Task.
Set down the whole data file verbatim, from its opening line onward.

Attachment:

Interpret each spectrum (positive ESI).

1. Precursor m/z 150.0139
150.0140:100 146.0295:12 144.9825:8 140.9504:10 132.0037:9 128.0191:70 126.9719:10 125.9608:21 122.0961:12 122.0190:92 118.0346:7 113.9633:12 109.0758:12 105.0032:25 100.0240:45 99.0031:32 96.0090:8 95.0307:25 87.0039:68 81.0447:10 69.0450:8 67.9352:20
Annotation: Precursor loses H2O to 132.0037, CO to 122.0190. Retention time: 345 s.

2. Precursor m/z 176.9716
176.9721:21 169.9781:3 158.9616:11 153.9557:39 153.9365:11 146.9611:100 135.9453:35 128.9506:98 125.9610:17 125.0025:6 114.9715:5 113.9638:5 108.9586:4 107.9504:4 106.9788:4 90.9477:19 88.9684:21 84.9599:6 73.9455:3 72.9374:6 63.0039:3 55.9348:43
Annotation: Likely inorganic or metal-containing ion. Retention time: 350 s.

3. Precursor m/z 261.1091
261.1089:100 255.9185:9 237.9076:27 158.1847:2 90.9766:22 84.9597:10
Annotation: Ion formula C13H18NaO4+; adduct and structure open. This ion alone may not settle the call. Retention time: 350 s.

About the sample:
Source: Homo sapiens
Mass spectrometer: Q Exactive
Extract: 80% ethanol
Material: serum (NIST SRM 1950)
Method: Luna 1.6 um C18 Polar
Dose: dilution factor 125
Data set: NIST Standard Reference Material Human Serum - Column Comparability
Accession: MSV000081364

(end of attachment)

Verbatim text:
Interpret each spectrum (positive ESI).

1. Precursor m/z 150.0139
150.0140:100 146.0295:12 144.9825:8 140.9504:10 132.0037:9 128.0191:70 126.9719:10 125.9608:21 122.0961:12 122.0190:92 118.0346:7 113.9633:12 109.0758:12 105.0032:25 100.0240:45 99.0031:32 96.0090:8 95.0307:25 87.0039:68 81.0447:10 69.0450:8 67.9352:20
Annotation: Precursor loses H2O to 132.0037, CO to 122.0190. Retention time: 345 s.

2. Precursor m/z 176.9716
176.9721:21 169.9781:3 158.9616:11 153.9557:39 153.9365:11 146.9611:100 135.9453:35 128.9506:98 125.9610:17 125.0025:6 114.9715:5 113.9638:5 108.9586:4 107.9504:4 106.9788:4 90.9477:19 88.9684:21 84.9599:6 73.9455:3 72.9374:6 63.0039:3 55.9348:43
Annotation: Likely inorganic or metal-containing ion. Retention time: 350 s.

3. Precursor m/z 261.1091
261.1089:100 255.9185:9 237.9076:27 158.1847:2 90.9766:22 84.9597:10
Annotation: Ion formula C13H18NaO4+; adduct and structure open. This ion alone may not settle the call. Retention time: 350 s.

About the sample:
Source: Homo sapiens
Mass spectrometer: Q Exactive
Extract: 80% ethanol
Material: serum (NIST SRM 1950)
Method: Luna 1.6 um C18 Polar
Dose: dilution factor 125
Data set: NIST Standard Reference Material Human Serum - Column Comparability
Accession: MSV000081364